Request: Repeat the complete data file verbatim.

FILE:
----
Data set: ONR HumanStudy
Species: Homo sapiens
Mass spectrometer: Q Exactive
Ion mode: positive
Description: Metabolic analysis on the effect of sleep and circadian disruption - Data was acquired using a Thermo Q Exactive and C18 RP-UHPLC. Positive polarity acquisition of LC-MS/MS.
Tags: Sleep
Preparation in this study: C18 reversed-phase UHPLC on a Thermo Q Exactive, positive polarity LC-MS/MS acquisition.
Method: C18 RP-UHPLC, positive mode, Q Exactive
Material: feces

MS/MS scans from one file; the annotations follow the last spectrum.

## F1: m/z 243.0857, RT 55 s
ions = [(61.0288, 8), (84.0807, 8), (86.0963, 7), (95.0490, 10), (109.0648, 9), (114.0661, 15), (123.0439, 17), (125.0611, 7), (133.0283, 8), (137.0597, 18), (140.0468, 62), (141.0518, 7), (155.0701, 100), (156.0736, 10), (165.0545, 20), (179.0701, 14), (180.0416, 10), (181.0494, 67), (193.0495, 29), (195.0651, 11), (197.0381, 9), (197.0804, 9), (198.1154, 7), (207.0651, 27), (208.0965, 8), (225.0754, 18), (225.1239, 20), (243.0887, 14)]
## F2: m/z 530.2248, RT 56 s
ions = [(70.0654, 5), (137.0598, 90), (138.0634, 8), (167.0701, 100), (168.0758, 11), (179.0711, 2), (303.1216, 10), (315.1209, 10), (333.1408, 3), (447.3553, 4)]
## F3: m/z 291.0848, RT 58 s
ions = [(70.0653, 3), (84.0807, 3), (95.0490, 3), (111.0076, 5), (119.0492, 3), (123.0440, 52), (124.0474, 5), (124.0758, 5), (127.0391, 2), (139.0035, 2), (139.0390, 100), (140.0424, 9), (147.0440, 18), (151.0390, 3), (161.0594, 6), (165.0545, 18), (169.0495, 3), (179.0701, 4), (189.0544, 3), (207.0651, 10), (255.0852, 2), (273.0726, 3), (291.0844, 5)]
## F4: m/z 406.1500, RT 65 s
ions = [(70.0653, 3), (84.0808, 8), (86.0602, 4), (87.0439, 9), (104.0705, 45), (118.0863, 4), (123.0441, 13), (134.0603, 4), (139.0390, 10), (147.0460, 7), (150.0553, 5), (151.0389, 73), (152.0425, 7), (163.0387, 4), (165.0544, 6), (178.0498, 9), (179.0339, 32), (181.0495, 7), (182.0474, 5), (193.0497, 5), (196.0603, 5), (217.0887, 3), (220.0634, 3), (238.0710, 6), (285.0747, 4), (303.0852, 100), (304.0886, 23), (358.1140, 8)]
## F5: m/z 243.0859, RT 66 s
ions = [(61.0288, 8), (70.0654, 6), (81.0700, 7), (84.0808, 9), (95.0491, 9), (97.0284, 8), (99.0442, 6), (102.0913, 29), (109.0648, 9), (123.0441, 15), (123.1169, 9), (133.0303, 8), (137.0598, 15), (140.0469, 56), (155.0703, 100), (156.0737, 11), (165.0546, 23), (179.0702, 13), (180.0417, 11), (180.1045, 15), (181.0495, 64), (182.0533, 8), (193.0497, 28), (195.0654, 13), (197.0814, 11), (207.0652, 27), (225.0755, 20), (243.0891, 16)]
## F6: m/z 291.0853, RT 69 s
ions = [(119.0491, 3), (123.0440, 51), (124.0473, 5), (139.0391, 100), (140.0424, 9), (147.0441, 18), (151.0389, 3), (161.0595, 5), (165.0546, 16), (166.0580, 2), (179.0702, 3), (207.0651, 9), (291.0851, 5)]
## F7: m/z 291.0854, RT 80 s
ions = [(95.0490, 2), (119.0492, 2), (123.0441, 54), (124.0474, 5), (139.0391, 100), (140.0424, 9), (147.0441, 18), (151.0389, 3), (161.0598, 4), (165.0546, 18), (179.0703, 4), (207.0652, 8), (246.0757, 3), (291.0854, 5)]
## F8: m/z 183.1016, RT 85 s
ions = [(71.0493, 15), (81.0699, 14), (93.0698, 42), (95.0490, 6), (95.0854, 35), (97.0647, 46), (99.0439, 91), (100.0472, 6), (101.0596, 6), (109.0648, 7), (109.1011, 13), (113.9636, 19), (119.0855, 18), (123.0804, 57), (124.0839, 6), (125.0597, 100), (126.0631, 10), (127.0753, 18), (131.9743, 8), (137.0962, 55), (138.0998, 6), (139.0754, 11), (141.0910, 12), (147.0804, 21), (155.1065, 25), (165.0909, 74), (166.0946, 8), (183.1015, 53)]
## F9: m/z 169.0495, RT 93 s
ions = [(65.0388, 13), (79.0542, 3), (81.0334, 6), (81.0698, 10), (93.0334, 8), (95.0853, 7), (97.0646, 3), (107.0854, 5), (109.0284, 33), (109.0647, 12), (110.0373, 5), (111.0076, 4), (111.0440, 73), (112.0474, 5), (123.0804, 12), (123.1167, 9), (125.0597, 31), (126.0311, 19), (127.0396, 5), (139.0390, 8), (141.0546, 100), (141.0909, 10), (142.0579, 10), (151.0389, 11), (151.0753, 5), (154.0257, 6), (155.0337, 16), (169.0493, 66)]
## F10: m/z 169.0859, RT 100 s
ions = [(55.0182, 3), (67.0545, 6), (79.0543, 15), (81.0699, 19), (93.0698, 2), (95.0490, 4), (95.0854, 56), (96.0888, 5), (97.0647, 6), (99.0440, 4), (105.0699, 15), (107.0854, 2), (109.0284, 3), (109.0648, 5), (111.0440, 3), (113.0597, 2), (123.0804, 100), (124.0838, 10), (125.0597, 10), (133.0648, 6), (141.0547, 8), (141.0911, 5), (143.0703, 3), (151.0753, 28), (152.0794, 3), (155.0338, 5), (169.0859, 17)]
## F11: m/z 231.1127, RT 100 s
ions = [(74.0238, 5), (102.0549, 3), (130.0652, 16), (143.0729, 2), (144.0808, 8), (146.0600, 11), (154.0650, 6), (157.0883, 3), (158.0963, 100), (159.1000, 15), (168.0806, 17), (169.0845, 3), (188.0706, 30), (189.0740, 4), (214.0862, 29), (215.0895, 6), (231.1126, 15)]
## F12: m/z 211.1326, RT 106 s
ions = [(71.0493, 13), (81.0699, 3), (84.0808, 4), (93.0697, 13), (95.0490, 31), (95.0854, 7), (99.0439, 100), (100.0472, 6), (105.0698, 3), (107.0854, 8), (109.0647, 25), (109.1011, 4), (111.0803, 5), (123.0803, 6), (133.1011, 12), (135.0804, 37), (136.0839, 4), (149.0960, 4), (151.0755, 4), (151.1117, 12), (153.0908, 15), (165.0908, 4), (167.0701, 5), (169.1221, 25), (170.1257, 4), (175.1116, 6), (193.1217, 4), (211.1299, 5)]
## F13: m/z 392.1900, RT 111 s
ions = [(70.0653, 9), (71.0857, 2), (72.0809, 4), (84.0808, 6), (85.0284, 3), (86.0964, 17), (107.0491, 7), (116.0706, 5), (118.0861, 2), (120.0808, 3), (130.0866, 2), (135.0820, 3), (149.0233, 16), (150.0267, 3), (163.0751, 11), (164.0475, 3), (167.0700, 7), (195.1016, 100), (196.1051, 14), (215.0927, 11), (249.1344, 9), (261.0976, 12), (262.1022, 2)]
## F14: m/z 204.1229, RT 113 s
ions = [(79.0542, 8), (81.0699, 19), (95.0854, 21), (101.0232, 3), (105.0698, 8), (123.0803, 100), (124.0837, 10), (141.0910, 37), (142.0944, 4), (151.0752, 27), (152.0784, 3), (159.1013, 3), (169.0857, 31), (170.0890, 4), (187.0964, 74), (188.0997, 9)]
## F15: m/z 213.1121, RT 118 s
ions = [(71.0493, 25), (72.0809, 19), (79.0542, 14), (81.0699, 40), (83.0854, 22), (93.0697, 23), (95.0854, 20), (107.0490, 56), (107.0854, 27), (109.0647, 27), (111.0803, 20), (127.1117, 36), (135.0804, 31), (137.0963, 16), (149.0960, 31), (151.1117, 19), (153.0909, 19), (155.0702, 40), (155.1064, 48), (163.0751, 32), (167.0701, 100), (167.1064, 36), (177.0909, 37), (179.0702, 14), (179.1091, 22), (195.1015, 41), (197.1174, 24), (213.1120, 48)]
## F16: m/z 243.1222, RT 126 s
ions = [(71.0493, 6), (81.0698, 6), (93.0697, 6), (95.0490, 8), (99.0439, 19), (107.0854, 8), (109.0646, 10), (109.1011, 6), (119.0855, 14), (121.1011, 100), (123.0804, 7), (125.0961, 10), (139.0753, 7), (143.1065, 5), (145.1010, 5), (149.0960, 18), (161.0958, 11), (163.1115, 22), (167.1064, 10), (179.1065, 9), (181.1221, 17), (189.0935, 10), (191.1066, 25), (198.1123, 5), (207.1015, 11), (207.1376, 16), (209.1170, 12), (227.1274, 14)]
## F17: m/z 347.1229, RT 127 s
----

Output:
Data set: ONR HumanStudy
Species: Homo sapiens
Mass spectrometer: Q Exactive
Ion mode: positive
Description: Metabolic analysis on the effect of sleep and circadian disruption - Data was acquired using a Thermo Q Exactive and C18 RP-UHPLC. Positive polarity acquisition of LC-MS/MS.
Tags: Sleep
Preparation in this study: C18 reversed-phase UHPLC on a Thermo Q Exactive, positive polarity LC-MS/MS acquisition.
Method: C18 RP-UHPLC, positive mode, Q Exactive
Material: feces

MS/MS scans from one file; the annotations follow the last spectrum.

## F1: m/z 243.0857, RT 55 s
ions = [(61.0288, 8), (84.0807, 8), (86.0963, 7), (95.0490, 10), (109.0648, 9), (114.0661, 15), (123.0439, 17), (125.0611, 7), (133.0283, 8), (137.0597, 18), (140.0468, 62), (141.0518, 7), (155.0701, 100), (156.0736, 10), (165.0545, 20), (179.0701, 14), (180.0416, 10), (181.0494, 67), (193.0495, 29), (195.0651, 11), (197.0381, 9), (197.0804, 9), (198.1154, 7), (207.0651, 27), (208.0965, 8), (225.0754, 18), (225.1239, 20), (243.0887, 14)]
## F2: m/z 530.2248, RT 56 s
ions = [(70.0654, 5), (137.0598, 90), (138.0634, 8), (167.0701, 100), (168.0758, 11), (179.0711, 2), (303.1216, 10), (315.1209, 10), (333.1408, 3), (447.3553, 4)]
## F3: m/z 291.0848, RT 58 s
ions = [(70.0653, 3), (84.0807, 3), (95.0490, 3), (111.0076, 5), (119.0492, 3), (123.0440, 52), (124.0474, 5), (124.0758, 5), (127.0391, 2), (139.0035, 2), (139.0390, 100), (140.0424, 9), (147.0440, 18), (151.0390, 3), (161.0594, 6), (165.0545, 18), (169.0495, 3), (179.0701, 4), (189.0544, 3), (207.0651, 10), (255.0852, 2), (273.0726, 3), (291.0844, 5)]
## F4: m/z 406.1500, RT 65 s
ions = [(70.0653, 3), (84.0808, 8), (86.0602, 4), (87.0439, 9), (104.0705, 45), (118.0863, 4), (123.0441, 13), (134.0603, 4), (139.0390, 10), (147.0460, 7), (150.0553, 5), (151.0389, 73), (152.0425, 7), (163.0387, 4), (165.0544, 6), (178.0498, 9), (179.0339, 32), (181.0495, 7), (182.0474, 5), (193.0497, 5), (196.0603, 5), (217.0887, 3), (220.0634, 3), (238.0710, 6), (285.0747, 4), (303.0852, 100), (304.0886, 23), (358.1140, 8)]
## F5: m/z 243.0859, RT 66 s
ions = [(61.0288, 8), (70.0654, 6), (81.0700, 7), (84.0808, 9), (95.0491, 9), (97.0284, 8), (99.0442, 6), (102.0913, 29), (109.0648, 9), (123.0441, 15), (123.1169, 9), (133.0303, 8), (137.0598, 15), (140.0469, 56), (155.0703, 100), (156.0737, 11), (165.0546, 23), (179.0702, 13), (180.0417, 11), (180.1045, 15), (181.0495, 64), (182.0533, 8), (193.0497, 28), (195.0654, 13), (197.0814, 11), (207.0652, 27), (225.0755, 20), (243.0891, 16)]
## F6: m/z 291.0853, RT 69 s
ions = [(119.0491, 3), (123.0440, 51), (124.0473, 5), (139.0391, 100), (140.0424, 9), (147.0441, 18), (151.0389, 3), (161.0595, 5), (165.0546, 16), (166.0580, 2), (179.0702, 3), (207.0651, 9), (291.0851, 5)]
## F7: m/z 291.0854, RT 80 s
ions = [(95.0490, 2), (119.0492, 2), (123.0441, 54), (124.0474, 5), (139.0391, 100), (140.0424, 9), (147.0441, 18), (151.0389, 3), (161.0598, 4), (165.0546, 18), (179.0703, 4), (207.0652, 8), (246.0757, 3), (291.0854, 5)]
## F8: m/z 183.1016, RT 85 s
ions = [(71.0493, 15), (81.0699, 14), (93.0698, 42), (95.0490, 6), (95.0854, 35), (97.0647, 46), (99.0439, 91), (100.0472, 6), (101.0596, 6), (109.0648, 7), (109.1011, 13), (113.9636, 19), (119.0855, 18), (123.0804, 57), (124.0839, 6), (125.0597, 100), (126.0631, 10), (127.0753, 18), (131.9743, 8), (137.0962, 55), (138.0998, 6), (139.0754, 11), (141.0910, 12), (147.0804, 21), (155.1065, 25), (165.0909, 74), (166.0946, 8), (183.1015, 53)]
## F9: m/z 169.0495, RT 93 s
ions = [(65.0388, 13), (79.0542, 3), (81.0334, 6), (81.0698, 10), (93.0334, 8), (95.0853, 7), (97.0646, 3), (107.0854, 5), (109.0284, 33), (109.0647, 12), (110.0373, 5), (111.0076, 4), (111.0440, 73), (112.0474, 5), (123.0804, 12), (123.1167, 9), (125.0597, 31), (126.0311, 19), (127.0396, 5), (139.0390, 8), (141.0546, 100), (141.0909, 10), (142.0579, 10), (151.0389, 11), (151.0753, 5), (154.0257, 6), (155.0337, 16), (169.0493, 66)]
## F10: m/z 169.0859, RT 100 s
ions = [(55.0182, 3), (67.0545, 6), (79.0543, 15), (81.0699, 19), (93.0698, 2), (95.0490, 4), (95.0854, 56), (96.0888, 5), (97.0647, 6), (99.0440, 4), (105.0699, 15), (107.0854, 2), (109.0284, 3), (109.0648, 5), (111.0440, 3), (113.0597, 2), (123.0804, 100), (124.0838, 10), (125.0597, 10), (133.0648, 6), (141.0547, 8), (141.0911, 5), (143.0703, 3), (151.0753, 28), (152.0794, 3), (155.0338, 5), (169.0859, 17)]
## F11: m/z 231.1127, RT 100 s
ions = [(74.0238, 5), (102.0549, 3), (130.0652, 16), (143.0729, 2), (144.0808, 8), (146.0600, 11), (154.0650, 6), (157.0883, 3), (158.0963, 100), (159.1000, 15), (168.0806, 17), (169.0845, 3), (188.0706, 30), (189.0740, 4), (214.0862, 29), (215.0895, 6), (231.1126, 15)]
## F12: m/z 211.1326, RT 106 s
ions = [(71.0493, 13), (81.0699, 3), (84.0808, 4), (93.0697, 13), (95.0490, 31), (95.0854, 7), (99.0439, 100), (100.0472, 6), (105.0698, 3), (107.0854, 8), (109.0647, 25), (109.1011, 4), (111.0803, 5), (123.0803, 6), (133.1011, 12), (135.0804, 37), (136.0839, 4), (149.0960, 4), (151.0755, 4), (151.1117, 12), (153.0908, 15), (165.0908, 4), (167.0701, 5), (169.1221, 25), (170.1257, 4), (175.1116, 6), (193.1217, 4), (211.1299, 5)]
## F13: m/z 392.1900, RT 111 s
ions = [(70.0653, 9), (71.0857, 2), (72.0809, 4), (84.0808, 6), (85.0284, 3), (86.0964, 17), (107.0491, 7), (116.0706, 5), (118.0861, 2), (120.0808, 3), (130.0866, 2), (135.0820, 3), (149.0233, 16), (150.0267, 3), (163.0751, 11), (164.0475, 3), (167.0700, 7), (195.1016, 100), (196.1051, 14), (215.0927, 11), (249.1344, 9), (261.0976, 12), (262.1022, 2)]
## F14: m/z 204.1229, RT 113 s
ions = [(79.0542, 8), (81.0699, 19), (95.0854, 21), (101.0232, 3), (105.0698, 8), (123.0803, 100), (124.0837, 10), (141.0910, 37), (142.0944, 4), (151.0752, 27), (152.0784, 3), (159.1013, 3), (169.0857, 31), (170.0890, 4), (187.0964, 74), (188.0997, 9)]
## F15: m/z 213.1121, RT 118 s
ions = [(71.0493, 25), (72.0809, 19), (79.0542, 14), (81.0699, 40), (83.0854, 22), (93.0697, 23), (95.0854, 20), (107.0490, 56), (107.0854, 27), (109.0647, 27), (111.0803, 20), (127.1117, 36), (135.0804, 31), (137.0963, 16), (149.0960, 31), (151.1117, 19), (153.0909, 19), (155.0702, 40), (155.1064, 48), (163.0751, 32), (167.0701, 100), (167.1064, 36), (177.0909, 37), (179.0702, 14), (179.1091, 22), (195.1015, 41), (197.1174, 24), (213.1120, 48)]
## F16: m/z 243.1222, RT 126 s
ions = [(71.0493, 6), (81.0698, 6), (93.0697, 6), (95.0490, 8), (99.0439, 19), (107.0854, 8), (109.0646, 10), (109.1011, 6), (119.0855, 14), (121.1011, 100), (123.0804, 7), (125.0961, 10), (139.0753, 7), (143.1065, 5), (145.1010, 5), (149.0960, 18), (161.0958, 11), (163.1115, 22), (167.1064, 10), (179.1065, 9), (181.1221, 17), (189.0935, 10), (191.1066, 25), (198.1123, 5), (207.1015, 11), (207.1376, 16), (209.1170, 12), (227.1274, 14)]
## F17: m/z 347.1229, RT 127 s